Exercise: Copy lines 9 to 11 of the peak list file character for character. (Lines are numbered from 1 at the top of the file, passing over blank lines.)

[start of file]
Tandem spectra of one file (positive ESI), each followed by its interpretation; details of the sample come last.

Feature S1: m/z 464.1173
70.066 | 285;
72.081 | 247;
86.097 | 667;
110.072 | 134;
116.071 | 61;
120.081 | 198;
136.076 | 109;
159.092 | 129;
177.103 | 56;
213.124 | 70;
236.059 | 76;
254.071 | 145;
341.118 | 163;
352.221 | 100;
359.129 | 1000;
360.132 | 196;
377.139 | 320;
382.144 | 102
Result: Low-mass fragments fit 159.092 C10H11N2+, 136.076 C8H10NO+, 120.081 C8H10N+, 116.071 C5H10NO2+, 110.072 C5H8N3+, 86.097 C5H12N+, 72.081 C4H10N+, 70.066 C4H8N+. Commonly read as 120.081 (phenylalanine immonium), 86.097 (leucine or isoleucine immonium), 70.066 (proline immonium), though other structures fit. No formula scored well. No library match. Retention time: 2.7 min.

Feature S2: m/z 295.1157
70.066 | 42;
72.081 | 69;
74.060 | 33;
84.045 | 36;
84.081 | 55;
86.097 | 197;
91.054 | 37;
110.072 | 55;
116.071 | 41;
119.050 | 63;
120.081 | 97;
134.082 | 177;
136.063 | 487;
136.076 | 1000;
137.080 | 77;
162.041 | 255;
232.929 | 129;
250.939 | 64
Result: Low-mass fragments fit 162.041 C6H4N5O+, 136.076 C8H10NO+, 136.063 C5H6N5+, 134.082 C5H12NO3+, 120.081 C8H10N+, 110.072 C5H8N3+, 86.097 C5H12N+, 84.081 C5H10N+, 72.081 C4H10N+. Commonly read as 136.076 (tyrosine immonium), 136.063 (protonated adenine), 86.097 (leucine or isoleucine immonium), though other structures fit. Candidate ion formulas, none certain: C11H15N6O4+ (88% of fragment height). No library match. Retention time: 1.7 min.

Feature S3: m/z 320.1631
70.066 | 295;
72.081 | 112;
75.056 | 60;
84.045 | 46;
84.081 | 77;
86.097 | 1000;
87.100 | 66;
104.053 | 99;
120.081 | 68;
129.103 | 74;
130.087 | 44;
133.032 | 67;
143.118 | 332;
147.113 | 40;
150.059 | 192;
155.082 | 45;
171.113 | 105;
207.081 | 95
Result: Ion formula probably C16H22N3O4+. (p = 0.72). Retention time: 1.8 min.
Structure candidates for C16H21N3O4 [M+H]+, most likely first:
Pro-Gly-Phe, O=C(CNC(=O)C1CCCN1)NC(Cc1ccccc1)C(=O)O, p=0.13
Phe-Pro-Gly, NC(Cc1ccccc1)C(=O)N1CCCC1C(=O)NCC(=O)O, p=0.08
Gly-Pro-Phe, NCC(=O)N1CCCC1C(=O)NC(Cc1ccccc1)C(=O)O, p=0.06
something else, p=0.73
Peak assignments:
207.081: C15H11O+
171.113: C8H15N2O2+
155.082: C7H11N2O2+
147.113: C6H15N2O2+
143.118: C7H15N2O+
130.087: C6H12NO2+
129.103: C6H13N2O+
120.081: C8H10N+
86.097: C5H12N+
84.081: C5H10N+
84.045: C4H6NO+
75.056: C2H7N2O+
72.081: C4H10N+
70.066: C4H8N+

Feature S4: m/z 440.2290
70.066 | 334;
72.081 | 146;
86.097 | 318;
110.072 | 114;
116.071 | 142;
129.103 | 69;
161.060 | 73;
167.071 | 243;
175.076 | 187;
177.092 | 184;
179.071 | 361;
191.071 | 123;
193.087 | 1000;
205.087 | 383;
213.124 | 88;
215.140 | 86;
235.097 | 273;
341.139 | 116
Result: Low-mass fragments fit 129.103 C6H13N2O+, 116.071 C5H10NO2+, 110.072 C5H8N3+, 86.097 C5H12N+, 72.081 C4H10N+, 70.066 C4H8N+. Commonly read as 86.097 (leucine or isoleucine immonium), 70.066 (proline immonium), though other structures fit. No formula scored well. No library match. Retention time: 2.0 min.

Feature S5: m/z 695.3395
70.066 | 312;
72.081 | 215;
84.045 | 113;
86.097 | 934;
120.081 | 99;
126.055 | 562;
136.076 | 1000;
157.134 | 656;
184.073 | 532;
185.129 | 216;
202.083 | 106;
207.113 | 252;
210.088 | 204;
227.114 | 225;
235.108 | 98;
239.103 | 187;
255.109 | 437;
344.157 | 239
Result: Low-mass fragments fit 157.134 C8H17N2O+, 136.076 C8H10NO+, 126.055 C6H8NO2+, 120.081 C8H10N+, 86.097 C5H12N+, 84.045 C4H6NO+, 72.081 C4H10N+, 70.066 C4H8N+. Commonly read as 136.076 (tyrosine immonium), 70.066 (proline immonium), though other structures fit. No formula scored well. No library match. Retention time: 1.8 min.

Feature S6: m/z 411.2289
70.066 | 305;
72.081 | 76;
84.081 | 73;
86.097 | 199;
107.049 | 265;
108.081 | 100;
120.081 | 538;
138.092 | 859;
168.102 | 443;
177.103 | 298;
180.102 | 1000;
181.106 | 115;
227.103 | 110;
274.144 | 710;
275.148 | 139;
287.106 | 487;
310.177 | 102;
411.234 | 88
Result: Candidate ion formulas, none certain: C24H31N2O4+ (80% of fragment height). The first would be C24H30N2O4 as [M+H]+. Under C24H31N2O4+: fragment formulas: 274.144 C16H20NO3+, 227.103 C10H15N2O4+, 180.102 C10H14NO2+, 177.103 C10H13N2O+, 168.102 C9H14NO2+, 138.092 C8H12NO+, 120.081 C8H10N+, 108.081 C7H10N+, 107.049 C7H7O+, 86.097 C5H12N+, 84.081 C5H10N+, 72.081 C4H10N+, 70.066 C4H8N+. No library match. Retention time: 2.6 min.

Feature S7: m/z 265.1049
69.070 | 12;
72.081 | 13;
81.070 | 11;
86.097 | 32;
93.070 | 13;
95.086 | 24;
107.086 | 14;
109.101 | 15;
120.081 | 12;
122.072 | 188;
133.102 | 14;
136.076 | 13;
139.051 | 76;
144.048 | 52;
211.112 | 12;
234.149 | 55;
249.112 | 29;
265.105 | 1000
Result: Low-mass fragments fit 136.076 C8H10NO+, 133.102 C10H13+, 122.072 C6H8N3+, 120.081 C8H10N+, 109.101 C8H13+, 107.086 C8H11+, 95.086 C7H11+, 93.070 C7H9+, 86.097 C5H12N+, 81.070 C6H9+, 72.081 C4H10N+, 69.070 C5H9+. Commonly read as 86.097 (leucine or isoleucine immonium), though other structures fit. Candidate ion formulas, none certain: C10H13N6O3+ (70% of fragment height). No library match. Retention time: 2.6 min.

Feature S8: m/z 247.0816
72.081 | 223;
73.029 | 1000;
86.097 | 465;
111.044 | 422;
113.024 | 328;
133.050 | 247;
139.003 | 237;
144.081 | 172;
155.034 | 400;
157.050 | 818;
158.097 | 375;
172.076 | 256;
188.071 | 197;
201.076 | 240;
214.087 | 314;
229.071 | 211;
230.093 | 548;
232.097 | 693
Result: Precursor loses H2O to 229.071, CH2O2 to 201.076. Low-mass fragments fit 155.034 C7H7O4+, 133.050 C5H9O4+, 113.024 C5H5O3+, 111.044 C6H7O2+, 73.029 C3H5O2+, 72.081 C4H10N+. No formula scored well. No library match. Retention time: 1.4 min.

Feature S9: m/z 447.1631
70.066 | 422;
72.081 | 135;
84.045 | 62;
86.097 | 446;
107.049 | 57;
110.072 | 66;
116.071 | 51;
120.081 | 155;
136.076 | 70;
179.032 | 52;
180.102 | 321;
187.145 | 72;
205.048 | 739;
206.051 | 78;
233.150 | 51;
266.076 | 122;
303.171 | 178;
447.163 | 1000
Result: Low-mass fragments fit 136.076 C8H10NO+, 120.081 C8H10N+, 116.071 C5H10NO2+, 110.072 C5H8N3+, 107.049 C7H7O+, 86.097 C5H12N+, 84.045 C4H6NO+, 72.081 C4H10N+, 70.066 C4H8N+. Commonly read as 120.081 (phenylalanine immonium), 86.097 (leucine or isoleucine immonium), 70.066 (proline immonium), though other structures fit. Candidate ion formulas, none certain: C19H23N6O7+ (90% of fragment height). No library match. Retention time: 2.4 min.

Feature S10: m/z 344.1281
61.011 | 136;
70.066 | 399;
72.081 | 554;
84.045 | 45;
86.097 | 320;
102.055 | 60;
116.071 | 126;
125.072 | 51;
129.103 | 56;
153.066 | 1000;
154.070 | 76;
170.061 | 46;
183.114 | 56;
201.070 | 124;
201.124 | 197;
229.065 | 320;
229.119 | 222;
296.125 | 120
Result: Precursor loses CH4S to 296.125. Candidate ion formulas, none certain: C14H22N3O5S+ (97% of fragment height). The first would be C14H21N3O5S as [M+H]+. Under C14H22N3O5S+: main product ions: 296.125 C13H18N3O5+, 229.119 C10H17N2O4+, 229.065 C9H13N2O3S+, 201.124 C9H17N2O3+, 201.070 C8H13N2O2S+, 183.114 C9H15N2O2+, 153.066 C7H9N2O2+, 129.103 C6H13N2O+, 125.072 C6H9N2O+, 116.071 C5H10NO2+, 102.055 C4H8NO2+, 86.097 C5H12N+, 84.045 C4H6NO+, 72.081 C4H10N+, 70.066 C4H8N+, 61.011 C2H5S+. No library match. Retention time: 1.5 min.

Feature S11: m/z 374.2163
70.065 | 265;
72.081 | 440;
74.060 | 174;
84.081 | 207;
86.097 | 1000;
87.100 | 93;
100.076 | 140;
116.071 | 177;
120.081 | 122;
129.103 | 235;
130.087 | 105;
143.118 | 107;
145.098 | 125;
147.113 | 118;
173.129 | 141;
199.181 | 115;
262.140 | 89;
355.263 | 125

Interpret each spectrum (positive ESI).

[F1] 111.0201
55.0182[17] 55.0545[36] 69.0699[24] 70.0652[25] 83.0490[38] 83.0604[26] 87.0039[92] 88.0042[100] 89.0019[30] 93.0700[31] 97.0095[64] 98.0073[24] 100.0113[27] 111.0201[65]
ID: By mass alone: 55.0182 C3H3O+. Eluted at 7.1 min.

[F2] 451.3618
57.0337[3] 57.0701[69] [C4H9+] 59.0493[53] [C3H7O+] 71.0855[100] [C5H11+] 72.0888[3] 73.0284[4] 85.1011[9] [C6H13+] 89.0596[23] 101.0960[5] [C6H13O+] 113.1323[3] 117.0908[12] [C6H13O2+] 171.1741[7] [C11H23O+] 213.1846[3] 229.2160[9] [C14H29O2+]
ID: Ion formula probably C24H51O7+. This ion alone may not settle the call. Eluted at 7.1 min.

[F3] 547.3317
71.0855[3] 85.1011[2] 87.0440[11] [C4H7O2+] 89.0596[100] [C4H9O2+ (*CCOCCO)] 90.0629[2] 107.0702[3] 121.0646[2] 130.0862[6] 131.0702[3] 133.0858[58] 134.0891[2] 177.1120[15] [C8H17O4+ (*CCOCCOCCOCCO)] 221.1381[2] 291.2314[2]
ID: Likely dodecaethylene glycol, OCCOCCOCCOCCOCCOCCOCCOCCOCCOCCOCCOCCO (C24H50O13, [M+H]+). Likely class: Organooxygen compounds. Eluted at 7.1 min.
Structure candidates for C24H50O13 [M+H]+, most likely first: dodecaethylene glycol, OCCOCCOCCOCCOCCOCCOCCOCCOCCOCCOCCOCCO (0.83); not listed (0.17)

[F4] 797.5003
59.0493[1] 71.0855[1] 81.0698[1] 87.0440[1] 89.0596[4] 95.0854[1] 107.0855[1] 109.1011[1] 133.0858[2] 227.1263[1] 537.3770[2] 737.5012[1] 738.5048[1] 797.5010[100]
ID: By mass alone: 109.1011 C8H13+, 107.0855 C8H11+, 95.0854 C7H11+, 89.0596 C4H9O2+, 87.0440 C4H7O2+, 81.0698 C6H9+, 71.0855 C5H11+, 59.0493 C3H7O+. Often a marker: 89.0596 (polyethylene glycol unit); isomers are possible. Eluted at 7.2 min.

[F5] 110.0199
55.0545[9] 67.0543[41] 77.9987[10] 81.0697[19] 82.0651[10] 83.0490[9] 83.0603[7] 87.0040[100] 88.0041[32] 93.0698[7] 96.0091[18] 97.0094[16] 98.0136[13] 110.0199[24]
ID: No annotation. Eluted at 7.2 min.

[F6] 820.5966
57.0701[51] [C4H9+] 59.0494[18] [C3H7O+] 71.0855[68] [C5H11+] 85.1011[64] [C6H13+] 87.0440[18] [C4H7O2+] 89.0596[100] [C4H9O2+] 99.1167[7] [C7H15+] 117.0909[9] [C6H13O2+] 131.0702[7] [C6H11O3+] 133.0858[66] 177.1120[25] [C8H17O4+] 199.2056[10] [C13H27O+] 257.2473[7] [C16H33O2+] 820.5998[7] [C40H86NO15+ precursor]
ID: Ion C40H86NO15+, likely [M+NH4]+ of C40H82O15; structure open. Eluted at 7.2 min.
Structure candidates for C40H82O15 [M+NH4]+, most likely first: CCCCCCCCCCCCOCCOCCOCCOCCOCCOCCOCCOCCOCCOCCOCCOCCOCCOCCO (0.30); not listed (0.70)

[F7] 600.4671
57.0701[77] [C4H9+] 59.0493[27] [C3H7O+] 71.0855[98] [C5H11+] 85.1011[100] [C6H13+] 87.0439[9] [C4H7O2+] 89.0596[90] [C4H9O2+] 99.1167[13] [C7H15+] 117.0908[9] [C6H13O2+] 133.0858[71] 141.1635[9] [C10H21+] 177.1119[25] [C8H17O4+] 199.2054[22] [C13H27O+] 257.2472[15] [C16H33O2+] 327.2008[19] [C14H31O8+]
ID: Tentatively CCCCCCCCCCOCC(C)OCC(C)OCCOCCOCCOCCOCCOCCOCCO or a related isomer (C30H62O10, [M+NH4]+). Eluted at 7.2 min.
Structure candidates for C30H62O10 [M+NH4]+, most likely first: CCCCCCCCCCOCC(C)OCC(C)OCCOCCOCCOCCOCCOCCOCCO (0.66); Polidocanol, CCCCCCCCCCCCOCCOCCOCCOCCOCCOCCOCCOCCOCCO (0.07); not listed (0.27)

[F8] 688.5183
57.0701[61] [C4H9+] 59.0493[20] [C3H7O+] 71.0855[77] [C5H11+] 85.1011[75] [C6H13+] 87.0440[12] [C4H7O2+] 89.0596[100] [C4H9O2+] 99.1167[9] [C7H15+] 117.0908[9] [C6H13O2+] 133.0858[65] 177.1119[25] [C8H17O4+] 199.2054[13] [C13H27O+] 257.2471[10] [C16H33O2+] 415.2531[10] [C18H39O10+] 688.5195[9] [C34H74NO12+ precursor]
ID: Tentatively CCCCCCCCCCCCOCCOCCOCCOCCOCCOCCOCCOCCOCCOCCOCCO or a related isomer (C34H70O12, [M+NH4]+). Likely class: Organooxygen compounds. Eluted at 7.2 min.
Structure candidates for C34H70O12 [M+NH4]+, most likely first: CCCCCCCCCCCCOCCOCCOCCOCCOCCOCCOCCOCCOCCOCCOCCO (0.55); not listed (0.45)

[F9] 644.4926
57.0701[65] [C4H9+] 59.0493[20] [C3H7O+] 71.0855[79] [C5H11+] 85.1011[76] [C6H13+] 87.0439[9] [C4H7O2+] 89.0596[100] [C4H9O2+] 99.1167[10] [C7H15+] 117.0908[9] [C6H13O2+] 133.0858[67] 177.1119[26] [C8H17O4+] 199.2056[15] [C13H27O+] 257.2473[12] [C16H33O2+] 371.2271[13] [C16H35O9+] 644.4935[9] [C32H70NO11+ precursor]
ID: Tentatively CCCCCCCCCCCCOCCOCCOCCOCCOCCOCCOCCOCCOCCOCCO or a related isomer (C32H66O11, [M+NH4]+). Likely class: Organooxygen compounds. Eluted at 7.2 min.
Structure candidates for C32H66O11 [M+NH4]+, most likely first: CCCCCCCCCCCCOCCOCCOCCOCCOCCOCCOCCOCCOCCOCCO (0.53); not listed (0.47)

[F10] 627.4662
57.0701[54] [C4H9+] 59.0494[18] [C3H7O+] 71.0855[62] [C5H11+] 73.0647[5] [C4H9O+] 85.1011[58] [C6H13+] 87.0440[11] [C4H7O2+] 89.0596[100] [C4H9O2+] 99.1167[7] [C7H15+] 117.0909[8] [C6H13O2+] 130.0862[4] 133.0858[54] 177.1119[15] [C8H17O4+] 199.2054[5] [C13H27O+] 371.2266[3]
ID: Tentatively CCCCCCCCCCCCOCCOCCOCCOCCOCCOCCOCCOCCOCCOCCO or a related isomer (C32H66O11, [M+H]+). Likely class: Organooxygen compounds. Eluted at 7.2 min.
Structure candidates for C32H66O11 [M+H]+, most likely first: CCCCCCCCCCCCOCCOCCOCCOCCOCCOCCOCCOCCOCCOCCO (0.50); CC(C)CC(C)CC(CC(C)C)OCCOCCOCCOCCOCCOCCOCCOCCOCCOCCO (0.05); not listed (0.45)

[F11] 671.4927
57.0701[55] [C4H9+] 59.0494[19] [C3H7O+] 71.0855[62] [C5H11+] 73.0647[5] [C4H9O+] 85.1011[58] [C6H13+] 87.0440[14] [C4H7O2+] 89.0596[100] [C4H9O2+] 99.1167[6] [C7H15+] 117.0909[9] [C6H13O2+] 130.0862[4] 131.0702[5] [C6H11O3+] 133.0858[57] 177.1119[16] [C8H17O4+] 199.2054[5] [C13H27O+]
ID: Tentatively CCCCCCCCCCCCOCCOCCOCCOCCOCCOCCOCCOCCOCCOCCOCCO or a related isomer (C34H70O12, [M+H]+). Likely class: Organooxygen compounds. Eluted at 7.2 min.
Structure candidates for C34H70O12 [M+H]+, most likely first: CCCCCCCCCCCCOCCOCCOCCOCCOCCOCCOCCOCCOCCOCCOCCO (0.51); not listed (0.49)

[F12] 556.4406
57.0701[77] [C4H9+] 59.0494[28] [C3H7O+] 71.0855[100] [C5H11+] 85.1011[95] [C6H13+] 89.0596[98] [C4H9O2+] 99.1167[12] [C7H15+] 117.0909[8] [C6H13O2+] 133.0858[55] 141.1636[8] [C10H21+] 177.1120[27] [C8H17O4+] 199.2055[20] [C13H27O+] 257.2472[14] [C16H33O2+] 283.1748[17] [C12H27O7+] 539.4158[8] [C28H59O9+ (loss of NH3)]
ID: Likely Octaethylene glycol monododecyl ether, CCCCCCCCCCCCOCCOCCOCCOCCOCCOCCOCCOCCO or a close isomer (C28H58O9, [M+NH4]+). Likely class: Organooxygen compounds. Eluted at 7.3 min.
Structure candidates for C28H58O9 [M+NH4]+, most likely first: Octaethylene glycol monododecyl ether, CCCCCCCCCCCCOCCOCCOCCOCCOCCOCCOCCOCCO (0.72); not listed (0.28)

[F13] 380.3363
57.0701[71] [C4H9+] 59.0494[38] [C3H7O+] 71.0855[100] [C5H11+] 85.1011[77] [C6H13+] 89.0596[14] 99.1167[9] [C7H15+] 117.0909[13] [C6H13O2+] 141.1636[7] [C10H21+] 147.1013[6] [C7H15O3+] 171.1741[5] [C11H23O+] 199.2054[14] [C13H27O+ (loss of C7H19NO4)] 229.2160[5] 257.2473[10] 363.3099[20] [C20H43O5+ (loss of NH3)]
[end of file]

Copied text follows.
136.076 | 109;
159.092 | 129;
177.103 | 56;